BL: The biggest thing is to get a champion—somebody that’s passionate about making it work who will work through the failures and can see the long-term goals. The next thing is to demo those [technology] products on site; put it in your work, and see the benefits of what it can do for you. 


I was very passionate about a skid steer blade; I always thought technology on a skid steer motor grader blade was going to be extremely beneficial, and people laughed at me! And now, it’s one of the most used tools that we have. But I really had to talk a lot of people into that over the years. 


We did an Amazon building last year, and there were around 320 pad footings that were 12 feet by 12 feet. We’ve got GPS excavators, but I really pushed hard for an automatic excavator because I believed that we could increase our productivity and we would achieve grade faster with the semi-automatic excavators. And it succeeded, partly because there’s a lot of trust between the people I work with and me. It takes a lot of trust and a good relationship with the people you work with for them to get behind you and believe the same thing you do, because technology is, of course, a huge investment.


ES: What’s the next form of construction technology you think will take off?


BL: I think augmented reality for the preconstruction space is going to be beneficial. To be able to predict conflicts before you get to them, before crews are there, is going to save a ton of time and money. It’s going to help improve project schedules to be more on time. I would also say machine learning and business intelligence, automating workflows is going to be extremely important. The ability to make predictions and to be able to mitigate expenses or conflicts early on in the process and know where a project is financially will be a huge benefit to companies . 


Remote control and autonomy is the next thing that a lot of OEMs are working on. I’m excited to see the flexibility that remote control offers and potential use of the workforce. I’m ready for autonomy. I think it’s going to be a good thing. I think, to automate some of our redundant processes, which they’re already doing in mines, is going to be valuable. I think it’s going to be GC- and owner-driven as far as who’s going to allow autonomy on their site. It’s going to be very site-specific because of the infrastructure you’ve got to set up early on, but to be able to deploy that moving forward will be very helpful.


ES: Taking into account some of the technology you just mentioned, what does a tech-driven construction industry look like to you in five, 10, 20 years?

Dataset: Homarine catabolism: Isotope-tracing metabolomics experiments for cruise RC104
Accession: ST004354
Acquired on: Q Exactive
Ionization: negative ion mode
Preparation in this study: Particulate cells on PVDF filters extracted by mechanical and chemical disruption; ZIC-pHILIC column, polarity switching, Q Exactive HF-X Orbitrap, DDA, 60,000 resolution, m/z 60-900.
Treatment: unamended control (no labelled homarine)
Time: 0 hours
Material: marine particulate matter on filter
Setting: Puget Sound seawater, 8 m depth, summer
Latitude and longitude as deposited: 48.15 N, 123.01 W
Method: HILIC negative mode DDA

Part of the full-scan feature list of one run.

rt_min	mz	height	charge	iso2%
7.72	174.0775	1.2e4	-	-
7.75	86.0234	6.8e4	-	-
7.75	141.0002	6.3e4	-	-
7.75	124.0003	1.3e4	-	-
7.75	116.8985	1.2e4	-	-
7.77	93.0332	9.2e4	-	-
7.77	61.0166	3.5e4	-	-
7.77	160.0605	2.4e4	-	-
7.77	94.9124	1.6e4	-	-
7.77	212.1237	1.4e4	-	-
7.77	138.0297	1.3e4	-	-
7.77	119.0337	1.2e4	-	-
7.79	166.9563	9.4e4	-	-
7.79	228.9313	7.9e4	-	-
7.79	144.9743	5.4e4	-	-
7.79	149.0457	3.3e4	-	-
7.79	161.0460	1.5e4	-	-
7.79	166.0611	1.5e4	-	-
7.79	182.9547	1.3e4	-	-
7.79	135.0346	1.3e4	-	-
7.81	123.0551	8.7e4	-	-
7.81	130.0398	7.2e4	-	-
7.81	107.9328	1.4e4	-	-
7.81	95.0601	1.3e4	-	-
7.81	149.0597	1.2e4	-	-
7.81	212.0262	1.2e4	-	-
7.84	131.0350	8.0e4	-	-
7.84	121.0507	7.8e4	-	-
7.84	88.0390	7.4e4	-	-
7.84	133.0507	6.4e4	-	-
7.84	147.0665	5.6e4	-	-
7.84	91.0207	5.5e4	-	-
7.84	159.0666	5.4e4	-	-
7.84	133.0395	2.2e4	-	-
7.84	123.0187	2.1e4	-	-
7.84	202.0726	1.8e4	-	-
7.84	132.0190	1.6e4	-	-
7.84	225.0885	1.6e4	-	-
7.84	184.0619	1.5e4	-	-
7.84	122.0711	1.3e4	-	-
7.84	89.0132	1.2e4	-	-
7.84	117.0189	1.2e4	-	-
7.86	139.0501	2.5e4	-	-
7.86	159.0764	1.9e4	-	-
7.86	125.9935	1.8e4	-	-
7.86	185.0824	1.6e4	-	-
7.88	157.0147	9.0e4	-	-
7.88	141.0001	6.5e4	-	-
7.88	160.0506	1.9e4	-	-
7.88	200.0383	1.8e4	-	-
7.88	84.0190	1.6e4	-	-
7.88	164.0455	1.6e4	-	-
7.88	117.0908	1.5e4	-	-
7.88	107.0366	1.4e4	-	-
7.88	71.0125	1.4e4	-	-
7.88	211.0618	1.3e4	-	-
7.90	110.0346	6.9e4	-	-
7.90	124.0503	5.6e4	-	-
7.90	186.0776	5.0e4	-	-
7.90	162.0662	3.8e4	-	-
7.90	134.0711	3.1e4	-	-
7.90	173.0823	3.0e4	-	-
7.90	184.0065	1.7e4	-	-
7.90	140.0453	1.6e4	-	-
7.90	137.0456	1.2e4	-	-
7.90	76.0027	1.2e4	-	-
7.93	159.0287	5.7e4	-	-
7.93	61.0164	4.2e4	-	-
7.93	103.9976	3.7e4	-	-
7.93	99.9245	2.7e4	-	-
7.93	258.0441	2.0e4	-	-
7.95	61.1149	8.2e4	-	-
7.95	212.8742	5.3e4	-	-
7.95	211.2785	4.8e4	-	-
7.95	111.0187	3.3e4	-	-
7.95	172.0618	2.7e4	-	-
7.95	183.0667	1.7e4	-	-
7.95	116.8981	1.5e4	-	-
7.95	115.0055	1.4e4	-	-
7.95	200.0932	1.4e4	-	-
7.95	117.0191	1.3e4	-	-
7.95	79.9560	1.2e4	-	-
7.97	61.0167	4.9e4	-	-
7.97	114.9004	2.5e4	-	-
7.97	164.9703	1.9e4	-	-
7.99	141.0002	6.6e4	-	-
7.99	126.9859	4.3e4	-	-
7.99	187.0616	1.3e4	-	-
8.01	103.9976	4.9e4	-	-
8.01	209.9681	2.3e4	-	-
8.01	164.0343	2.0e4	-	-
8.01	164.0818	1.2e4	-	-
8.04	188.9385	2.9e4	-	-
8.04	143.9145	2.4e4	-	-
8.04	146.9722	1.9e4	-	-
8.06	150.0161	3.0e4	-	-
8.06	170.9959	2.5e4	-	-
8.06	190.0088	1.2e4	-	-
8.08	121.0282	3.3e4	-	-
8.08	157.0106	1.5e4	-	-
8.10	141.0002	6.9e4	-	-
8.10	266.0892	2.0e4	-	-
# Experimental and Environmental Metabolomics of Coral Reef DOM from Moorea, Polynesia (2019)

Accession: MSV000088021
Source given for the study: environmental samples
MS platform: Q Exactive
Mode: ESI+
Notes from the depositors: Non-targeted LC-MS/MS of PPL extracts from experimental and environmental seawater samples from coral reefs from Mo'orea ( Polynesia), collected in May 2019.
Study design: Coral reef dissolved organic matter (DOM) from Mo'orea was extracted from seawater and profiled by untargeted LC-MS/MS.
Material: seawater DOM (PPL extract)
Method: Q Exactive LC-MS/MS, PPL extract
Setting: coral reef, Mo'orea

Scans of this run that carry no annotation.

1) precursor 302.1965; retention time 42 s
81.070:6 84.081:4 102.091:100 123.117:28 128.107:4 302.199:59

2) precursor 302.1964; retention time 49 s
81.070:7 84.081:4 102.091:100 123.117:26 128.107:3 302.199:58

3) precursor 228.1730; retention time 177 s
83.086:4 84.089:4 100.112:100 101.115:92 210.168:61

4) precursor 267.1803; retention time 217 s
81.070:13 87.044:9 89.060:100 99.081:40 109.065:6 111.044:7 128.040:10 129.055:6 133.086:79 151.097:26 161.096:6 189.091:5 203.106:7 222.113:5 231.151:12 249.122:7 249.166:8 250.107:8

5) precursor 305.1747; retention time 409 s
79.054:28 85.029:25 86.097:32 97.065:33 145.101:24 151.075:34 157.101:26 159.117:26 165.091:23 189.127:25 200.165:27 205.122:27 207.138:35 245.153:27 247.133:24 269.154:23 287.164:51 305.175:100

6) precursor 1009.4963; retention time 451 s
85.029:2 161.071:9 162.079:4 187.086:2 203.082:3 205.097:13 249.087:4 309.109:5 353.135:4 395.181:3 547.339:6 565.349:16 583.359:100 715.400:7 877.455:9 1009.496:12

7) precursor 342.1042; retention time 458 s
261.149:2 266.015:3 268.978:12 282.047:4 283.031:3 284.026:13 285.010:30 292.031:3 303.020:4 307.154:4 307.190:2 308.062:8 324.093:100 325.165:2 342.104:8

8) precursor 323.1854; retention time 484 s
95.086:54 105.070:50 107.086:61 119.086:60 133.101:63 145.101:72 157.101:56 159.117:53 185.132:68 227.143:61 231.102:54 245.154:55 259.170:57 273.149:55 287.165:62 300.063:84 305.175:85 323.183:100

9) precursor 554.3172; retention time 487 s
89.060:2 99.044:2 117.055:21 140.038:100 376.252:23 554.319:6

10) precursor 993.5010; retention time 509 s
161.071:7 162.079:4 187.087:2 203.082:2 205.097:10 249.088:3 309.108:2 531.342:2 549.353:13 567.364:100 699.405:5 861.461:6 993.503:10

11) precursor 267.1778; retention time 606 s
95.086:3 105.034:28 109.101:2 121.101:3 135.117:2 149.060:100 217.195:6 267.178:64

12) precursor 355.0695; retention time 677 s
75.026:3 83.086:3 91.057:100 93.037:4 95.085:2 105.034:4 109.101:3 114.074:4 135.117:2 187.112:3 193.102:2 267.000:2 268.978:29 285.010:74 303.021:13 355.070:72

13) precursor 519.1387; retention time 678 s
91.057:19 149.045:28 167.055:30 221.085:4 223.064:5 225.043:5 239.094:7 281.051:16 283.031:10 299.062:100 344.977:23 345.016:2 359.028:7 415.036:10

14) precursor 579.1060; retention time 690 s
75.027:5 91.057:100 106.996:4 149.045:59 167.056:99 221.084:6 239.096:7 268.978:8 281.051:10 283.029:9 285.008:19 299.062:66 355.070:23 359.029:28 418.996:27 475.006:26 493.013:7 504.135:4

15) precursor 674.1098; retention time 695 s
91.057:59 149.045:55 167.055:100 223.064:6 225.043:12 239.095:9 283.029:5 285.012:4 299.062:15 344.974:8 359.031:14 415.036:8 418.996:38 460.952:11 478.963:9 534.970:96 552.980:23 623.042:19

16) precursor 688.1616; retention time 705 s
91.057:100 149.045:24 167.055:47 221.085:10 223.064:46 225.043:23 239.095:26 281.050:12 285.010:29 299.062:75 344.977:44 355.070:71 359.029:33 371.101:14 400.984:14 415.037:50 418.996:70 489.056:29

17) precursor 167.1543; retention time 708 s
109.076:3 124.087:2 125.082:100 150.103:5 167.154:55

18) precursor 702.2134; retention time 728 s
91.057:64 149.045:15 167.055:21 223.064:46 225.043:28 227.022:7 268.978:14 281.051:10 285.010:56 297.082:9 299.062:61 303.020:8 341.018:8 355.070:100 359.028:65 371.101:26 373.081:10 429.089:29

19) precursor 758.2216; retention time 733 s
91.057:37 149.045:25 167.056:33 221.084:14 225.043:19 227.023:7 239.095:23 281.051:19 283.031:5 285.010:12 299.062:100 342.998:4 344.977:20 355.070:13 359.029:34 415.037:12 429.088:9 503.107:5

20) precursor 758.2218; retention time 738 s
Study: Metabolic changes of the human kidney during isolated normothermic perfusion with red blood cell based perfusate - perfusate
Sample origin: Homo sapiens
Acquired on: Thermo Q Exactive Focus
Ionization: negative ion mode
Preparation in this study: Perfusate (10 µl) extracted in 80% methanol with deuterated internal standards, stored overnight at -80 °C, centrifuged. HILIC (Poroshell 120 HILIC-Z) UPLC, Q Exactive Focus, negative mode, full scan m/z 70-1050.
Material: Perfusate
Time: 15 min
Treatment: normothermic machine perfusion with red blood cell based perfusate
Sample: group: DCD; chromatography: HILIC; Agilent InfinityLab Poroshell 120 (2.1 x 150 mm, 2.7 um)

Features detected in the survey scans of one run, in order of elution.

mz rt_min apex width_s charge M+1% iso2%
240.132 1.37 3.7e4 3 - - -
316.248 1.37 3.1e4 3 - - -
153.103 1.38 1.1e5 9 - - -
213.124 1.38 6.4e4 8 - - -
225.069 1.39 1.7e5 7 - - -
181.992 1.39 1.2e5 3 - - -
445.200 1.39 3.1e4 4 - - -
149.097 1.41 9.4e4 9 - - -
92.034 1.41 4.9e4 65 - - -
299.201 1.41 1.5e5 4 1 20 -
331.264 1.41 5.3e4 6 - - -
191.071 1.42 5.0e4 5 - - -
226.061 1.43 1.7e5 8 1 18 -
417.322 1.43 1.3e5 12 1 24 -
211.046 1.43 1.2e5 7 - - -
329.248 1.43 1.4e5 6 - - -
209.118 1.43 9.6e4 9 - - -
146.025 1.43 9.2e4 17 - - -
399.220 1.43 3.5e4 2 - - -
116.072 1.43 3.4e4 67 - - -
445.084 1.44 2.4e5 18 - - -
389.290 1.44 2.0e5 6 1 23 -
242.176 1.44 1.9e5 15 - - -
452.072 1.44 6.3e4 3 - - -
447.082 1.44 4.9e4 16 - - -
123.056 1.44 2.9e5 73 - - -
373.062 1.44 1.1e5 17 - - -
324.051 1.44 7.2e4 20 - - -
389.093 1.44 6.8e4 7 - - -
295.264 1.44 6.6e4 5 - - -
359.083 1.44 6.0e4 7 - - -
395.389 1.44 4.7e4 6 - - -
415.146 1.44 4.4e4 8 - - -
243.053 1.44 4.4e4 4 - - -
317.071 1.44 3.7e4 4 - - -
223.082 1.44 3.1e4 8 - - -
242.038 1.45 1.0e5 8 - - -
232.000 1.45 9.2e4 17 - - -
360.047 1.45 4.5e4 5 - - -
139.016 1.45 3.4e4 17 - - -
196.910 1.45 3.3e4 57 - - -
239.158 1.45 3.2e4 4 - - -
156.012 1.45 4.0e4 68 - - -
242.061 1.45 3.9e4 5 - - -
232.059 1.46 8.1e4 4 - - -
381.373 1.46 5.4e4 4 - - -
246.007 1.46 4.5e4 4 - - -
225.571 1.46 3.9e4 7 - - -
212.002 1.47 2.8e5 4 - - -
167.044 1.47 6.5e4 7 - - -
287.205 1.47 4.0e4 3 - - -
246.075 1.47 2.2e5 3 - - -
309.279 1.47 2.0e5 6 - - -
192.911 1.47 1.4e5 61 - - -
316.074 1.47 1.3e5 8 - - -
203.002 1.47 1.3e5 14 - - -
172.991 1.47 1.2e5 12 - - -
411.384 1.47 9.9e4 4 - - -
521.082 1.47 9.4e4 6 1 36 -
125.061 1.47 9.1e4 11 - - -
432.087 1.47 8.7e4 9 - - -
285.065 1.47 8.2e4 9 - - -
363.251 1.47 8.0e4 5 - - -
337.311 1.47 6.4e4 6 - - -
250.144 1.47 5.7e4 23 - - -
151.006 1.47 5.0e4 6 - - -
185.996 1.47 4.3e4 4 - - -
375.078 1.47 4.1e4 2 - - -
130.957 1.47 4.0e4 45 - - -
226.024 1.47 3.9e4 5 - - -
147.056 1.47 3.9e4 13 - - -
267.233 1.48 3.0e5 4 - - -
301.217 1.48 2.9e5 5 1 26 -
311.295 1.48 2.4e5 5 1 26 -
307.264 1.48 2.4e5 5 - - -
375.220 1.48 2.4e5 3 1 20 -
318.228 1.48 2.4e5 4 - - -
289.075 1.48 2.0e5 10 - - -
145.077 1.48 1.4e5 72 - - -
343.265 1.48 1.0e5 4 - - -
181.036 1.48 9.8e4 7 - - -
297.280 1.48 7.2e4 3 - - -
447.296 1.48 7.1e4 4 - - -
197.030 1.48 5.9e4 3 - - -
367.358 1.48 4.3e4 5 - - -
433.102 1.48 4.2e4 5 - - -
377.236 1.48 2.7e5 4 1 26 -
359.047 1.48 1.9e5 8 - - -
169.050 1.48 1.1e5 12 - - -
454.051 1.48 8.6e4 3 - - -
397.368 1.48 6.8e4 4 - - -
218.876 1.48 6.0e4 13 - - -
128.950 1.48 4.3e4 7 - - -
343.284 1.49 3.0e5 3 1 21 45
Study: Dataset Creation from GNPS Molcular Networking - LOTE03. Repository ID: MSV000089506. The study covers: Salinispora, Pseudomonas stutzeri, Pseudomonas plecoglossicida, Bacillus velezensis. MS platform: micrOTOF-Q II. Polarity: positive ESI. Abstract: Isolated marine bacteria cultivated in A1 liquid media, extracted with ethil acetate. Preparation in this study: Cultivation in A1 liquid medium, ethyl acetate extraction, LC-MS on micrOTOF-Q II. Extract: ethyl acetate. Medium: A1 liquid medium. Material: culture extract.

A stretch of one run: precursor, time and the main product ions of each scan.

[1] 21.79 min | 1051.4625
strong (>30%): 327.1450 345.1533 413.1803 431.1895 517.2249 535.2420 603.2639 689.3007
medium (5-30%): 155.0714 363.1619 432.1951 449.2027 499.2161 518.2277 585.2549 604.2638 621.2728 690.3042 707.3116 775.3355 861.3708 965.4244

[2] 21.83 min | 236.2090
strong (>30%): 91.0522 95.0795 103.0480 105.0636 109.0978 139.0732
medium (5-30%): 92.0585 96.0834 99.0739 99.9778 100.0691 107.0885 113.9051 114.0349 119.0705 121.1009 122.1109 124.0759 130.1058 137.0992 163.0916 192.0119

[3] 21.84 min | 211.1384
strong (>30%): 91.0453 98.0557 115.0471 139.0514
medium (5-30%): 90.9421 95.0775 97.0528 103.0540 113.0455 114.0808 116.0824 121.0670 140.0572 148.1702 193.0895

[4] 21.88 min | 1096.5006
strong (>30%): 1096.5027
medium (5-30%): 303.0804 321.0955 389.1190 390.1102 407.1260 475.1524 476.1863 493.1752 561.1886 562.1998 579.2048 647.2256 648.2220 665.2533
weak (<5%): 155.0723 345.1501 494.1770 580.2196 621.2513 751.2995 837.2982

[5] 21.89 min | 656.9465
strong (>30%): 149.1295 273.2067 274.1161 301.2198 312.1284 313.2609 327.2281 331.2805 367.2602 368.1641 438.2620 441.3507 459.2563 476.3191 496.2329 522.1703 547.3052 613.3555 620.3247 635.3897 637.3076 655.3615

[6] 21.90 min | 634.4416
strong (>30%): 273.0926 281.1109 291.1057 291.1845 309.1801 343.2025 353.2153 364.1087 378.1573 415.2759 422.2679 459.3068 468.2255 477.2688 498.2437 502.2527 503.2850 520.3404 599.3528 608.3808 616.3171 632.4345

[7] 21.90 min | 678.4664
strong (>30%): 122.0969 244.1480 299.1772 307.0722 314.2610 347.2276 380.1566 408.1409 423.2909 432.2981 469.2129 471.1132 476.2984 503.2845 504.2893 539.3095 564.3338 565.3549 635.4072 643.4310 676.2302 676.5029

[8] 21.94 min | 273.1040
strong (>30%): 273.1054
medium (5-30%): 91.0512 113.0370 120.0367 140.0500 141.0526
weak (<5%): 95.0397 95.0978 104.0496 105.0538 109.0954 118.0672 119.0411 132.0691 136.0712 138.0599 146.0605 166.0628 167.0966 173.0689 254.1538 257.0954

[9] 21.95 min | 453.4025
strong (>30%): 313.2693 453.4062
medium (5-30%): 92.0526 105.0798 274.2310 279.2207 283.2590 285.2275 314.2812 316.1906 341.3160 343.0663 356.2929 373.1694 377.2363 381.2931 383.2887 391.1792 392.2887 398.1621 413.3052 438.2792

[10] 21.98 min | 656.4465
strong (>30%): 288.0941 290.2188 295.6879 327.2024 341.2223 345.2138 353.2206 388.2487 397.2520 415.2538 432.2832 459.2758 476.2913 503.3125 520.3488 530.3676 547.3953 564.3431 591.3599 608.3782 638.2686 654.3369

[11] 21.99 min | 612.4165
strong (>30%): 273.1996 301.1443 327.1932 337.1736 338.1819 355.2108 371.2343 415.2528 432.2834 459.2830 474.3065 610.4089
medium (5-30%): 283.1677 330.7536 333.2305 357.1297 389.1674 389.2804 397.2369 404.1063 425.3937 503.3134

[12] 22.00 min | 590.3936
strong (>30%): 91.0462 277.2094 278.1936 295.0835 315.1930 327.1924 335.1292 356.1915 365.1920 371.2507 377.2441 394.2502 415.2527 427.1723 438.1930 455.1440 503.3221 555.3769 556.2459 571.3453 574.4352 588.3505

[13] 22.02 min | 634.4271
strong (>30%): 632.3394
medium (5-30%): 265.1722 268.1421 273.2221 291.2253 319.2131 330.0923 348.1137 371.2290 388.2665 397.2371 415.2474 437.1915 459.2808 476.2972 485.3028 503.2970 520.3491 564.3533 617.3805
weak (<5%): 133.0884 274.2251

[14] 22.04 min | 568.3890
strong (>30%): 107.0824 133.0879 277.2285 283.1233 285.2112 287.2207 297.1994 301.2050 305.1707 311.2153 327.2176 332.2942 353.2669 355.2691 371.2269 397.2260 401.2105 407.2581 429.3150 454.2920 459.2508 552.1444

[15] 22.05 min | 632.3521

BL: I would like to see construction be a little bit more predictable so we can reduce conflicts, and I think for that to happen, you’re looking at fully connected sites. Pulling data and leveraging data from multiple different entities, whether it is drone-mapping, on-machine sensors or even site sensors—that’s going to contribute to real-time data. 


That real-time data helps you understand where you are on the project and helps you to be predictable on the project and prevent conflicts so you can provide solutions before you get there. I think there’s going to be a huge transition into a more efficient job site—even leveraging virtual reality or augmented reality in terms of seeing those conflicts before they happen. 


ES: The connected jobsite is something we really believe in, too. 


BL: One of my hashtags is “connectivity.” My biggest thing is a connected site. We transfer all of our data for all of our equipment via a cloud workflow, a connected workflow. We’re able to connect to all of our assets remotely to assist with diagnostics, training and field operations. So, the community I get to work with everyday created a culture behind that, and that’s been something that I’ve talked about for the last five years. It’s just how we do it. That’s another example of technology that I have been passionate about. We pay for it, but the return we get on it much outweighs the investment. 


Learn more about Britton and his construction technology work on Instagram @technology_sandbox. Keep an eye out for more technology wisdom from Britton and EquipmentShare on our social platforms!